When a company is mired in this old-school approach to pay equity, chances are you also get stuck with old-school solutions: manual, one-off analyses performed in-house or with law and consulting firms that leave even the best, brightest, and most progressive enterprises battling expensive, brand-damaging lawsuits. It’s an untenable approach for a modern business.
Pay equity has the potential to be so much more. It’s a lever to create a fair workplace, to enhance your brand, and to attract, engage, and retain the top talent you need to succeed as a business.
That’s why so many CHROs and Total Rewards leaders are choosing to take more ownership of the process by using pay equity software instead of manual processes. Pay equity analysis software allows organizations to conduct ongoing, bias-free analysis with more transparency and lower costs than traditional methods.
4. Rethink “transparency”.
Transparency is a loaded word, and can mean different things to different people, especially when it comes to pay equity. When we advocate for pay transparency, we are not advocating for every employee to know what everyone else makes. Employees don’t want that, and neither do you.
Rather, employees want to know: Why am I paid what I’m paid? Where am I within the range of my employee group doing similar work? Is my company examining pay equity? Are they committed to fixing inequities on an ongoing basis?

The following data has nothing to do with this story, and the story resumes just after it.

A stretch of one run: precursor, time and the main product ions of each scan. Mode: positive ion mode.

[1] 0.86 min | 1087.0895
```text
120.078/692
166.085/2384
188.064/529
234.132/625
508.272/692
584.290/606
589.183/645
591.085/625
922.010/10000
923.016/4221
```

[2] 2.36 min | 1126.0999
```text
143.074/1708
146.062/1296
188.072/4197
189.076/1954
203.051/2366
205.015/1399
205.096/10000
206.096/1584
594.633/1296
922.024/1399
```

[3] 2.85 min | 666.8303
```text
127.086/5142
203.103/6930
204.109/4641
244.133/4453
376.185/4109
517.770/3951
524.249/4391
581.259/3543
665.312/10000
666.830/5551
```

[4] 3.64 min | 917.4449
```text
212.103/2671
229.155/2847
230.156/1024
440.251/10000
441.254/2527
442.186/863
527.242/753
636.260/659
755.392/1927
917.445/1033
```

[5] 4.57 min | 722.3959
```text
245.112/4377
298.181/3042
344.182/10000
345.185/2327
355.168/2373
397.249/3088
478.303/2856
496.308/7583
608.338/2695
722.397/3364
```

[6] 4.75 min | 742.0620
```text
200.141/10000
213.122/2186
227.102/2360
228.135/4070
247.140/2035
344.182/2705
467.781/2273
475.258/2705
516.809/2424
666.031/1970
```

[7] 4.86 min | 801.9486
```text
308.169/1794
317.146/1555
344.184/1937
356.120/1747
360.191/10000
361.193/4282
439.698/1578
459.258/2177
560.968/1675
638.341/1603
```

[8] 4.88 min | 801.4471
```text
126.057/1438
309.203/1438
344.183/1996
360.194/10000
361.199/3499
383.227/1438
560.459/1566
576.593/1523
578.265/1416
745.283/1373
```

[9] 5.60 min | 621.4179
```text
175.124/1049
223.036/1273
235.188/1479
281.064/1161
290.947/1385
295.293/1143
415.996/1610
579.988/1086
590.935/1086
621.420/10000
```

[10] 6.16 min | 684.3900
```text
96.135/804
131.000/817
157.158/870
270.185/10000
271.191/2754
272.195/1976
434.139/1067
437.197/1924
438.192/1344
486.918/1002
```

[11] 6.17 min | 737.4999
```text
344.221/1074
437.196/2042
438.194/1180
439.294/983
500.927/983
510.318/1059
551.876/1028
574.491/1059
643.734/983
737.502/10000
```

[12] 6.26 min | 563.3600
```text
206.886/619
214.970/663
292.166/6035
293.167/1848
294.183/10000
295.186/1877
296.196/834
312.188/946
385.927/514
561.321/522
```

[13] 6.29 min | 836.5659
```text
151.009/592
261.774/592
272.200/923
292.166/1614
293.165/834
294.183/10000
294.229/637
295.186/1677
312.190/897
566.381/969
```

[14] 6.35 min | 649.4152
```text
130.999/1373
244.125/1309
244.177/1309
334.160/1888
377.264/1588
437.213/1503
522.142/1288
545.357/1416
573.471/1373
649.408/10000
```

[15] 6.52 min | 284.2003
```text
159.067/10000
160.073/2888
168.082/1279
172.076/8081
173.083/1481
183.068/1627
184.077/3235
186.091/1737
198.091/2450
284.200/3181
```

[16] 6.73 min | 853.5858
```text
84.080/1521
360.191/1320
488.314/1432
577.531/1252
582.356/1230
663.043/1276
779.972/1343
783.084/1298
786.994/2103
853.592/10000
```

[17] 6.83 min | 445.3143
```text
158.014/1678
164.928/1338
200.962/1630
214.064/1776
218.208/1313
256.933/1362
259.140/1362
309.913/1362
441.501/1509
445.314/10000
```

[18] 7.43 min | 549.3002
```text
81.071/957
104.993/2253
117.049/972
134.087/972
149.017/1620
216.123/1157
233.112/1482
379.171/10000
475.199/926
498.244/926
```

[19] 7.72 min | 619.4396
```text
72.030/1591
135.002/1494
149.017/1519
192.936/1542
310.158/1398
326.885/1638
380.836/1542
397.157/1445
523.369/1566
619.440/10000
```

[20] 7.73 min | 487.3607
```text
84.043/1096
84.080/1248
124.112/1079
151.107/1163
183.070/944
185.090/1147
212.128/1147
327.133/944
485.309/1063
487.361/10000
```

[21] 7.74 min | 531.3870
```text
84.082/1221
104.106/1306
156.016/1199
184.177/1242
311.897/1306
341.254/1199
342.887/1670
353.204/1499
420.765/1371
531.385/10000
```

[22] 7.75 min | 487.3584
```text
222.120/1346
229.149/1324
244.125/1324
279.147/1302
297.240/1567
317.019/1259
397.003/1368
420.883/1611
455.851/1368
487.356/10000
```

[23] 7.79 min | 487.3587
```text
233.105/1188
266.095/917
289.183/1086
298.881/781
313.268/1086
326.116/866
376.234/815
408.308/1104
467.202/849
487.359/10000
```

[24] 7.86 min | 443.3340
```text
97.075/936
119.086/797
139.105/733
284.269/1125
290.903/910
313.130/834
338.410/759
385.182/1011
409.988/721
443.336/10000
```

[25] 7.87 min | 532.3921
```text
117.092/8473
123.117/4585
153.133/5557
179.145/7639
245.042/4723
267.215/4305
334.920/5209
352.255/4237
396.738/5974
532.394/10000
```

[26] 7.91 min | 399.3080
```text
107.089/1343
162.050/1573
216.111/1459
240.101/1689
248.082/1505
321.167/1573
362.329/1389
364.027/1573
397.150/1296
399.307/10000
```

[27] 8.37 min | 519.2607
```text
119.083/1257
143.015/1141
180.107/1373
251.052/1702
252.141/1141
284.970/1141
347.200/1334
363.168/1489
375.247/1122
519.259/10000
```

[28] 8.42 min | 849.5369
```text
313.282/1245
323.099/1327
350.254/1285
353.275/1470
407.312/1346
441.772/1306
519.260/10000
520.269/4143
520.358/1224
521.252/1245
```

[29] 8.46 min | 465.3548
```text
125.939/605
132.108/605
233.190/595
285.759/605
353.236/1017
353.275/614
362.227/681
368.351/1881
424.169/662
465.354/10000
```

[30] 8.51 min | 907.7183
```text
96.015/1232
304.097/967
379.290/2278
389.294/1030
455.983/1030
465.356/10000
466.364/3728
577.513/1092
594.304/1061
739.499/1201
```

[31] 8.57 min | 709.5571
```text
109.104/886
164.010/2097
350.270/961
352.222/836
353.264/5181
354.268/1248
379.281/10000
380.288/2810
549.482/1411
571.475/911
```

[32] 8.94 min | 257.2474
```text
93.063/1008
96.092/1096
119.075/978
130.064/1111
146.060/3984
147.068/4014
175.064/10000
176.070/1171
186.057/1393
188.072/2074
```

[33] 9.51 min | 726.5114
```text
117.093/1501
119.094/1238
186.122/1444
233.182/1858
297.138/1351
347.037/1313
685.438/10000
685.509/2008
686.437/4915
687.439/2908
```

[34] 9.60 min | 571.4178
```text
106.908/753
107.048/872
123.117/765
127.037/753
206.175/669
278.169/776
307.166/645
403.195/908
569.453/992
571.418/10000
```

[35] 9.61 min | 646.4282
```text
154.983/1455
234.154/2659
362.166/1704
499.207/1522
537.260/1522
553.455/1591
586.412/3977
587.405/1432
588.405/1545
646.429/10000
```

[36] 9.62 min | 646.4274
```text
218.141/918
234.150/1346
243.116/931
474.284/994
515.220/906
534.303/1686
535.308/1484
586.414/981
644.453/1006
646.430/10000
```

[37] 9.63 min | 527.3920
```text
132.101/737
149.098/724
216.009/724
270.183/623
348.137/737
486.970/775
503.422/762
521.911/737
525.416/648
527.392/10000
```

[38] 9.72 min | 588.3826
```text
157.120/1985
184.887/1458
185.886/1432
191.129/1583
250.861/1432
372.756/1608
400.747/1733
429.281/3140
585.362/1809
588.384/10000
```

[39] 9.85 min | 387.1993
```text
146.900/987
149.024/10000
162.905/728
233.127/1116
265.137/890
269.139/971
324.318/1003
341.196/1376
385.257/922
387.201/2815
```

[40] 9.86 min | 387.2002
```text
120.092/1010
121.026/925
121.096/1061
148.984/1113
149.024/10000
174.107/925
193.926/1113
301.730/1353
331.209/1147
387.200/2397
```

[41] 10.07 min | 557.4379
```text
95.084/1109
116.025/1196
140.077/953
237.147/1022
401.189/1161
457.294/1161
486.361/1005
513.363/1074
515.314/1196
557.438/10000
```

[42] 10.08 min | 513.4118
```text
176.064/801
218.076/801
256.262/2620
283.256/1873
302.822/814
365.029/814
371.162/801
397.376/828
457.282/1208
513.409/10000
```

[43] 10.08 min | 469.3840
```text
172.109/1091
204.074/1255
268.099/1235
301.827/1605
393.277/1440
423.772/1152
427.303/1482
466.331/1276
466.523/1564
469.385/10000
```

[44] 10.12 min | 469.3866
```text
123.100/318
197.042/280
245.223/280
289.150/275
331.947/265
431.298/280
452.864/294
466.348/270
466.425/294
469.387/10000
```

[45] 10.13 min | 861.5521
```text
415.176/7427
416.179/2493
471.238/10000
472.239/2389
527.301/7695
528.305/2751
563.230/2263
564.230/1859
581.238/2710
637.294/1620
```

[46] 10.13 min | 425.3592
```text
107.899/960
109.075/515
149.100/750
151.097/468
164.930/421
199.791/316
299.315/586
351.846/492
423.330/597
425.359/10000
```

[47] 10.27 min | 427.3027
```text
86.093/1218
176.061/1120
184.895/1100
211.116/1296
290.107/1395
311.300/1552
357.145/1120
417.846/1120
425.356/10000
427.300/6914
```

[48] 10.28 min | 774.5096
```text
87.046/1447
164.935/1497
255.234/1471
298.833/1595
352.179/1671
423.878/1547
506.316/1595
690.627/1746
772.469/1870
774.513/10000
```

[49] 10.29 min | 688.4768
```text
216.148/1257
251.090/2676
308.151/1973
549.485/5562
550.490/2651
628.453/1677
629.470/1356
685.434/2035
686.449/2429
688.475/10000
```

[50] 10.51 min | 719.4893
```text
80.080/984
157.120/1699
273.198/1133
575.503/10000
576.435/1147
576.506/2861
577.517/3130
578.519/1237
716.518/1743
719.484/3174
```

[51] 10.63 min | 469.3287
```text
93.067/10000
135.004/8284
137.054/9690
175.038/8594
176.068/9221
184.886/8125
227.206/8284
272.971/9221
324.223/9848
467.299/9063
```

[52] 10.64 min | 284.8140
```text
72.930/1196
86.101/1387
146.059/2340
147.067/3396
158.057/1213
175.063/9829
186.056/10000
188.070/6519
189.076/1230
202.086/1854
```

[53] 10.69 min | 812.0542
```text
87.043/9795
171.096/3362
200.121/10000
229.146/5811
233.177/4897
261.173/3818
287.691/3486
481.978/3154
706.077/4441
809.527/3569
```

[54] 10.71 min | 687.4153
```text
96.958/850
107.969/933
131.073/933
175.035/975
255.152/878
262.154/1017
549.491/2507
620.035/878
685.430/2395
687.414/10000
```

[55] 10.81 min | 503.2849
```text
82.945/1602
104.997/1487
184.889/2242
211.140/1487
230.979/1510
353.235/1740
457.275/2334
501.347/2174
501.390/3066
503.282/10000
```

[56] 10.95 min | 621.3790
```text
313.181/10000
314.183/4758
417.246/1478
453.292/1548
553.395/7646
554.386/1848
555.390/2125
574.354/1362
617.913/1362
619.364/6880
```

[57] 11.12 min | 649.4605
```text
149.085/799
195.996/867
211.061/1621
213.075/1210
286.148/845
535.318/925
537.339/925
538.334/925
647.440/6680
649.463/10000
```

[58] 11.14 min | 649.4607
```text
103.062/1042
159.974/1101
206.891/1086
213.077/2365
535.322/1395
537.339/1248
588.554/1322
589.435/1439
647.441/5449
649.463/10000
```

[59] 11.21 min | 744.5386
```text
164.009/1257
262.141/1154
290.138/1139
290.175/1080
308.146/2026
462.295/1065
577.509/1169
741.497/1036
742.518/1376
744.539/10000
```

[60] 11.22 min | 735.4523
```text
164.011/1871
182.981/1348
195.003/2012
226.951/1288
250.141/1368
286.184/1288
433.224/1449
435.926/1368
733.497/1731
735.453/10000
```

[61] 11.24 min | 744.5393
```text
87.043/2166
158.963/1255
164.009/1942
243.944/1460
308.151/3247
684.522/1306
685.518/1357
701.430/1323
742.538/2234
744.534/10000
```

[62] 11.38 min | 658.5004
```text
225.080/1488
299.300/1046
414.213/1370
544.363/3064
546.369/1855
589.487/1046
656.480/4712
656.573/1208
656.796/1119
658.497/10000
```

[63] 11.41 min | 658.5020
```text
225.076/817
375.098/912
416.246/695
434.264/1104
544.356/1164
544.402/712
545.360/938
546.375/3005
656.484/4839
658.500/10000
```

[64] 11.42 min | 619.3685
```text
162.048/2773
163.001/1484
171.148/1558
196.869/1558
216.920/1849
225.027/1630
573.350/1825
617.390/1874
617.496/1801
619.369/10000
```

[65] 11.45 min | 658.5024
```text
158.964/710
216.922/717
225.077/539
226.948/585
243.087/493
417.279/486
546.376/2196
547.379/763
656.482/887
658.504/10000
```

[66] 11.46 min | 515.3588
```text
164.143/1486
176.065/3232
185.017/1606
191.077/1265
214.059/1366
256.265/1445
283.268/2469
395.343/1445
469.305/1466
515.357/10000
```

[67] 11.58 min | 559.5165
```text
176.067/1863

Companies that can answer these questions are operating from a place of transparency, and it pays off. According to Gartner’s Addressing Pay Inequity report, when employees perceive a credible organizational effort to address equity, the company reports the following talent improvements:
- Performance: 20% more employees are willing to put in extra effort to get a job done.
- Attraction: Nearly twice as many employees would recommend their organization as a great place to work.
- Turnover: 24% fewer employees say they are actively looking for a new job at a different organization.
Nature abhors a vacuum; if you aren’t transparent about pay, employees will fill the void with information they get elsewhere. Communicate from a place of confidence by focusing on creating fair pay policies that do what they’re supposed to do. For example, if you say you pay for tenure, make sure you’re paying for tenure! Then share those pay policies with employees, and explain your pay equity actions and response plan.
To learn more about establishing and maintaining fair pay policies, download the Fair Pay Policy Guide.
5. Back up your vision with incremental goals.
At Syndio, we have a saying that any goal set four or more years out is another way of saying “this will be some other person’s problem to solve.”
Often we hear aspirational goals like “we will solve x problem by 2030.” But if those goals aren’t tangible, will they drive actual results? Pay equity is no exception. It’s important to have a vision, but it’s equally important to set incremental goals that you can achieve, track, and continuously improve upon.
This may mean analyzing pay equity for one group or country before expanding to company-wide or global analyses. It may also mean including pay equity goals within the performance review cycle and annual cadence, since most leaders are compensated on an annual cycle. And if, at a minimum, you’re running an annual analysis, how can you do it more often? How can you incorporate fair pay into organizational changes throughout the year?
These ideas are just the tip of the iceberg. But in the spirit of incremental goals, every step is a step forward and we want to partner with you to fast-track your pay equity journey. To get started, request a demo here.